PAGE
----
Cargill is accused of bias in hiring at Arkansas turkey plant

  • Article by: MIKE HUGHLETT , Star Tribune
  • Updated: November 29, 2011 - 10:38 PM

Federal labor regulators have proposed to penalize the agribusiness giant by stripping it of more than $550 million in federal contracts.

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A truckload of live turkeys arrived at the Cargill processing plant in Springdale, Ark.

Photo: Danny Johnston, Associated Press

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Federal labor regulators have accused Cargill Inc. of hiring discrimination at an Arkansas turkey plant, proposing to penalize the agribusiness giant by stripping it of more than $550 million in federal contracts.

The Department of Labor said Tuesday that it has filed suit contending that Cargill discriminated on a race or gender basis against more than 4,000 qualified entry-level workers at its operation in Springdale, Ark.

Minnetonka-based Cargill said the allegations are unfounded. "We find the Labor Department's allegations of discrimination to be disappointing, given that Cargill's employee population at Springdale is diverse and is 84 percent minority," the company said in a statement.

The Labor Department said its Office of Federal Contract Compliance Programs discovered the alleged violations during a scheduled review over laws prohibiting federal contractors from discrimination.

The Labor Department said Cargill, an agribusiness giant that is the country's largest privately held company, holds more than $550 million in meat supply contracts with the Department of Defense.

However, Mike Martin, a Cargill spokesman, said "we can't come up with $550 million in contracts, not for the DOD. We're at a loss as to how that number was derived."

Regulators found Cargill had "subjectively and inconsistently applied" hiring standards that led to women being less likely to be employed in entry-level production jobs, and Asian job seekers to be unfairly favored over other groups. "This is an unfortunate case in which thousands of qualified workers were denied the opportunity to compete fairly for jobs in a tough economy," Patricia Shiu, director of the Labor Department's contract compliance office, said in a statement.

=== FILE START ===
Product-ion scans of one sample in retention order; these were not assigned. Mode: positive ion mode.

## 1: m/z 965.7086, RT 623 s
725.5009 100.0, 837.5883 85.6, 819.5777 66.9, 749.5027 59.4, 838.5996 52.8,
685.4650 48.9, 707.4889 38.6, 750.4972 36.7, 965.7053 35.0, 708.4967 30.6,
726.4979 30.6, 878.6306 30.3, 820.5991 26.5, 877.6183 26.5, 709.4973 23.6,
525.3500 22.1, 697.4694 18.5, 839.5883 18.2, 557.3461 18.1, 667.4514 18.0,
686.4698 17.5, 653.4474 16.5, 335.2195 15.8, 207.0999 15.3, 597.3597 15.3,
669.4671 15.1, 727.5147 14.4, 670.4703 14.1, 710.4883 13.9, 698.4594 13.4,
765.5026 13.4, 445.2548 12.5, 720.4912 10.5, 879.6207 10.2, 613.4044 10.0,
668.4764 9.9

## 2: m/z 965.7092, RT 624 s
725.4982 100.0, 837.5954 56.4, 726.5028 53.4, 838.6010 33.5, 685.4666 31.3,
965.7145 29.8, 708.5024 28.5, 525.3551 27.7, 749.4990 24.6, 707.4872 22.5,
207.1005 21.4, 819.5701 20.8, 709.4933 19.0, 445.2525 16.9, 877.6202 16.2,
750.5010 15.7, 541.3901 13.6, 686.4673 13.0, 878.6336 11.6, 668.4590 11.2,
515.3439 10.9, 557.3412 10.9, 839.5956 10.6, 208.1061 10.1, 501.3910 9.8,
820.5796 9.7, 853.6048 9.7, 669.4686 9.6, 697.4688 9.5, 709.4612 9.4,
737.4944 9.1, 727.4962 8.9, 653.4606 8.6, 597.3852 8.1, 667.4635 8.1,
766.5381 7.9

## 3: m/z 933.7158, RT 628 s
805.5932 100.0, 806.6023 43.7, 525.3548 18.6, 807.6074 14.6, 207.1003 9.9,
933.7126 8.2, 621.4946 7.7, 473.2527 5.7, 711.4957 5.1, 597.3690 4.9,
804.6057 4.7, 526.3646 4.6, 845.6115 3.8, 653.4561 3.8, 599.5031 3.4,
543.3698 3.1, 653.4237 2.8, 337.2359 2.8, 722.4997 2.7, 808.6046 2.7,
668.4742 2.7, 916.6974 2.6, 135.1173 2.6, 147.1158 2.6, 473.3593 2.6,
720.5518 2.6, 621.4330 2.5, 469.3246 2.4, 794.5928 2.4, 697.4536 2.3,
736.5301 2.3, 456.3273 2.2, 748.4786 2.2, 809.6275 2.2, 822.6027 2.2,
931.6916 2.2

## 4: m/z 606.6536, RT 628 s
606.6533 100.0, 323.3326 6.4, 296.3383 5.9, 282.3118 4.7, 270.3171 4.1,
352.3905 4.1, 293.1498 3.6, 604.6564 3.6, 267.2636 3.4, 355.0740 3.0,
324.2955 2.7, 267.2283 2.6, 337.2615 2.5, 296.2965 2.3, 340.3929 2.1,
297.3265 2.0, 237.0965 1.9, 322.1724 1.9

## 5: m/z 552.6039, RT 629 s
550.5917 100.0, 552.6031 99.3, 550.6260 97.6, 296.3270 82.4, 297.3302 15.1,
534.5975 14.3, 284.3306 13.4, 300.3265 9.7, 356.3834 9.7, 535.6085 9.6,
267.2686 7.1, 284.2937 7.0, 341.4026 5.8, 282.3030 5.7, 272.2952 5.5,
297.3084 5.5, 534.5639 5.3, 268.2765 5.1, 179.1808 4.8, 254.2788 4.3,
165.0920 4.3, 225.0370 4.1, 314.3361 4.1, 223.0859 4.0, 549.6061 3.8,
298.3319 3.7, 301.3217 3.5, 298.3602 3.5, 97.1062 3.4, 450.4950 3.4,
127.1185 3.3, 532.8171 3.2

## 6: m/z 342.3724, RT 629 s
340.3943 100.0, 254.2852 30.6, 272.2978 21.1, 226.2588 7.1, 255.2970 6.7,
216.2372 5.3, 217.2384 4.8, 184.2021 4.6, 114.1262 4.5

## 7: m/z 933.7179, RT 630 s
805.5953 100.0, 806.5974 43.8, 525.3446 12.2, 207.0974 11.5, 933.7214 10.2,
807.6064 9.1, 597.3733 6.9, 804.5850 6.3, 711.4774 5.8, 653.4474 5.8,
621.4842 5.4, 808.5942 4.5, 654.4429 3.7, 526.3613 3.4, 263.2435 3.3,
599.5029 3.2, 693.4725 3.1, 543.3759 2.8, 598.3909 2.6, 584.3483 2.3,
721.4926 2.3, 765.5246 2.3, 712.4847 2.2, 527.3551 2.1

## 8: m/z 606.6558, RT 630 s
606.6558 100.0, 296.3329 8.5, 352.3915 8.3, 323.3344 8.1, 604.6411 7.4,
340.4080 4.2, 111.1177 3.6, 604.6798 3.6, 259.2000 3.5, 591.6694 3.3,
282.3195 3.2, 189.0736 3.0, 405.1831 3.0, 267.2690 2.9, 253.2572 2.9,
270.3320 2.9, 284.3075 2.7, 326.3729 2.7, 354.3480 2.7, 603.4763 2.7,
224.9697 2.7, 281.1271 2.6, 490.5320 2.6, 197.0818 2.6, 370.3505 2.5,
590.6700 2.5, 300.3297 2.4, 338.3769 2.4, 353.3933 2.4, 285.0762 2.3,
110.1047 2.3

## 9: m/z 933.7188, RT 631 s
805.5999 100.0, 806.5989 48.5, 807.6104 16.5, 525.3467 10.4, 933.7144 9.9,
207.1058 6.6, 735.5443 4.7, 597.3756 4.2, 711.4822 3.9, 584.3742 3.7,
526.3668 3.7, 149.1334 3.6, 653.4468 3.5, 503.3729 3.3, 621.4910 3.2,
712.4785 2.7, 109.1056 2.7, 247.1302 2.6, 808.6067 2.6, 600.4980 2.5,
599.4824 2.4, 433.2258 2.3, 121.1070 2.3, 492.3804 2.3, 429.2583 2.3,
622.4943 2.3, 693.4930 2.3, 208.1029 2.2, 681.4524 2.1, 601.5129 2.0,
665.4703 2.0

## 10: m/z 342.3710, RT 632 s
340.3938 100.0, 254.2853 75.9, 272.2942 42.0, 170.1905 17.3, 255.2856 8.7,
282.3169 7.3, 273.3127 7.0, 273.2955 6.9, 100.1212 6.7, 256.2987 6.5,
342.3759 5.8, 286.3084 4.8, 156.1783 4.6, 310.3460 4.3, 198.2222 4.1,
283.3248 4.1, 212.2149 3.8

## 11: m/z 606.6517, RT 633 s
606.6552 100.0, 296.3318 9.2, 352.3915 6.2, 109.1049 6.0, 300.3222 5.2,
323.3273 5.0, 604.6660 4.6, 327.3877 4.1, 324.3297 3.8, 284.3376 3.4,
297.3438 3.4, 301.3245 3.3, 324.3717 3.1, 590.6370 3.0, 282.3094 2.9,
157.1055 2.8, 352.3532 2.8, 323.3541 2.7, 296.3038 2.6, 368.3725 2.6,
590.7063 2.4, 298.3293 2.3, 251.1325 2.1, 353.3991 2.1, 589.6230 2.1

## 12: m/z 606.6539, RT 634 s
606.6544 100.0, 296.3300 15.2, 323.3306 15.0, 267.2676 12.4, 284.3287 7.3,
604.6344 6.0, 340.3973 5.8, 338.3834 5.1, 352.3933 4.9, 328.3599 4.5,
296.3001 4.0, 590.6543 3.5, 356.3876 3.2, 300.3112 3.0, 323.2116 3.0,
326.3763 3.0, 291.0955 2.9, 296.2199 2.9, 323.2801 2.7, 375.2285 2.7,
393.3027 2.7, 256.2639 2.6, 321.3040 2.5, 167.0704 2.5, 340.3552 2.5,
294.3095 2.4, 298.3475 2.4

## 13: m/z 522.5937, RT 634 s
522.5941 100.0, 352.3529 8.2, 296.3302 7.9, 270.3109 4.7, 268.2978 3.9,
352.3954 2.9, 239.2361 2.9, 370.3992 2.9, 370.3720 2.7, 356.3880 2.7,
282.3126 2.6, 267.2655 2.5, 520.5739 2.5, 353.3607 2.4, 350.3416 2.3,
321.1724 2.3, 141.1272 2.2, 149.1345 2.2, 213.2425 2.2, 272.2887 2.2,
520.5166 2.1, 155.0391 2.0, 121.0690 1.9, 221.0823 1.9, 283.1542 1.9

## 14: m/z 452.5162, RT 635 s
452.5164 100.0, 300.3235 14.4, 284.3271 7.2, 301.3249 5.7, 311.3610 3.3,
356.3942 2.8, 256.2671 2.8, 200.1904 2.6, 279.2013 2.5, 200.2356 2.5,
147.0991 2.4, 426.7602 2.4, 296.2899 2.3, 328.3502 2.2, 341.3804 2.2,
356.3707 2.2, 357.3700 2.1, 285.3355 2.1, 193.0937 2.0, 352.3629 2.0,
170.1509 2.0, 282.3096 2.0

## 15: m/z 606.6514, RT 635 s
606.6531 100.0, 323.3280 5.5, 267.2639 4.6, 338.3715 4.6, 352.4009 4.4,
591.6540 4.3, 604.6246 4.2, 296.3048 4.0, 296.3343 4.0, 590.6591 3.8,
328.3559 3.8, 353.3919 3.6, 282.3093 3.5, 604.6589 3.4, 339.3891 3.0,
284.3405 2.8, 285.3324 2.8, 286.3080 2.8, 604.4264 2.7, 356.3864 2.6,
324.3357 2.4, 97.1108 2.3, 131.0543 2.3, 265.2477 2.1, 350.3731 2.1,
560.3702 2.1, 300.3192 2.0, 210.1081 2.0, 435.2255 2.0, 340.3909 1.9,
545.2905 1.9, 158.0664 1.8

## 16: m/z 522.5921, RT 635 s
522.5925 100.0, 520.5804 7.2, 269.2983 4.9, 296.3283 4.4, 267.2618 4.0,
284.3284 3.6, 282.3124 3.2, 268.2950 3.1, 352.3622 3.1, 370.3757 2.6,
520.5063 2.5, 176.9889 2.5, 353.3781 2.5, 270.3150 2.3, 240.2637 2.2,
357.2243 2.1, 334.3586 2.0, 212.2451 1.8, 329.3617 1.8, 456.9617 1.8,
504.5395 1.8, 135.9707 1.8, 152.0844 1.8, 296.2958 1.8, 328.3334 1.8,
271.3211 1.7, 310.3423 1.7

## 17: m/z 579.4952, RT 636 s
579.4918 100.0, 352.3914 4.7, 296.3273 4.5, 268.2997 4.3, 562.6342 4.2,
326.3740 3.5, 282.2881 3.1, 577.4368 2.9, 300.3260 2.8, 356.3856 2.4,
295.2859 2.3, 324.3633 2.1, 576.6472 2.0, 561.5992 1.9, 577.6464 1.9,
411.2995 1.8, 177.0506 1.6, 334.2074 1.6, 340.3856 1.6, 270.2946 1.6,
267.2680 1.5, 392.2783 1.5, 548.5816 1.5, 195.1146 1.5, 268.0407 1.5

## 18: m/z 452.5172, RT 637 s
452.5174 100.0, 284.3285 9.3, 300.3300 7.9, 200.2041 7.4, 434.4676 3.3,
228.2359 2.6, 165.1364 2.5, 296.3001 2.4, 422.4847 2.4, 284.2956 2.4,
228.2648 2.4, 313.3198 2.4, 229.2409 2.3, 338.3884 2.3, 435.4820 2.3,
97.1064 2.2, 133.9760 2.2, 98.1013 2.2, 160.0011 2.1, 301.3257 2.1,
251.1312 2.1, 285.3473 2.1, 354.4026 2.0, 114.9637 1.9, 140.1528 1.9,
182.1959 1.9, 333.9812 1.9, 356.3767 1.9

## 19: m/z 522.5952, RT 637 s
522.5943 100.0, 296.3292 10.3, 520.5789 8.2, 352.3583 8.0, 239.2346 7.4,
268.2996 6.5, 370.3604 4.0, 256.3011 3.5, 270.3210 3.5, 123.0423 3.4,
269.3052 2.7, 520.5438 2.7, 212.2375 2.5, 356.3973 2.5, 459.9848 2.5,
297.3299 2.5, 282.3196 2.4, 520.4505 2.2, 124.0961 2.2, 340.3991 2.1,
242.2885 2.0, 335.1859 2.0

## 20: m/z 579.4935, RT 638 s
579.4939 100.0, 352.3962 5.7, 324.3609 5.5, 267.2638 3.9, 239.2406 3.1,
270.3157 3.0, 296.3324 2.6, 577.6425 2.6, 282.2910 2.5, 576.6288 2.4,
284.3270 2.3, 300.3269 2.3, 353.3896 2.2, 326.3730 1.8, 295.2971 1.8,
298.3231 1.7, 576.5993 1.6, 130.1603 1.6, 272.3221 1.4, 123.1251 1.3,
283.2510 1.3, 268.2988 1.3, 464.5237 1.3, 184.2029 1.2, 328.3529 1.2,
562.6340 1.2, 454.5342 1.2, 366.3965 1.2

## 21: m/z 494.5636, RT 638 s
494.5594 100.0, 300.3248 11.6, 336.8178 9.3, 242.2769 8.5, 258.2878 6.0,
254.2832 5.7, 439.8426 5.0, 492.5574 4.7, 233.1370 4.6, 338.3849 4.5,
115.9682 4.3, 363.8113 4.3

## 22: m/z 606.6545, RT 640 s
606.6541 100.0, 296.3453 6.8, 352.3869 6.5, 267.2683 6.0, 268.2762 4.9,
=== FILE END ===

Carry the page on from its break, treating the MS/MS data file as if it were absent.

Cargill responds

Cargill said that the period involved -- August 2005 to July 2008 -- was a time "when jobs were plentiful in Springdale," and the jobless rate there was below what the government considers full employment.

"This situation feels a lot like government-imposed hiring based on historical standards, not reality," Cargill said.

Cargill is one of the largest U.S. meatpackers, processing turkey, beef and pork. Its Springdale turkey plant, with more than 1,200 employees, was also at the center of one of the largest meat recalls in U.S. history this year. The recall of 36 million pounds of ground turkey was linked to a nationwide outbreak of salmonella that sickened 136 and led to the death of a California woman.

Back wages at issue

The plant's ground turkey production line has been shut down for more than two months as Cargill and federal safety regulators work to figure out what went wrong. Other production continues as usual.

The Labor Department complaint against Cargill was filed with the department's Office of Administrative Law Judges. The department said it filed suit after failing to get Cargill to pay back wages and interest to the alleged victims of discrimination and to extend job offers to at least 167 of them.

The government is seeking to cancel Cargill's federal contracts and prohibit it from future business until it resolves the violations.

The Cargill suit marks the second time in recent months that the Labor Department's federal contract compliance office has taken action against a major meatpacker for alleged discrimination. In September, Tyson Foods agreed to pay $2.25 million to settle a discrimination claim. The money was earmarked for back pay and interest to more than 1,650 qualified female job applicants at plants in Illinois, Iowa and Nebraska.

The Labor Department's Shiu indicated this past summer that her office is in a "period of renaissance," benefitting from increased staff and implementing a new compliance review strategy for federal contractors, according to a recent newsletter from Twin Cities employment law firm Felhaber, Larson, Fenlon & Vogt.

Brian Benkstein, an attorney at the firm, said he's heard more comments from businesses -- and not only in the meatpacking industry -- about a more aggressive stance by the Labor Department's contract compliance office. "We're hearing how it plays out as it relates to our clients," he said.

Mike Hughlett • 612-673-7003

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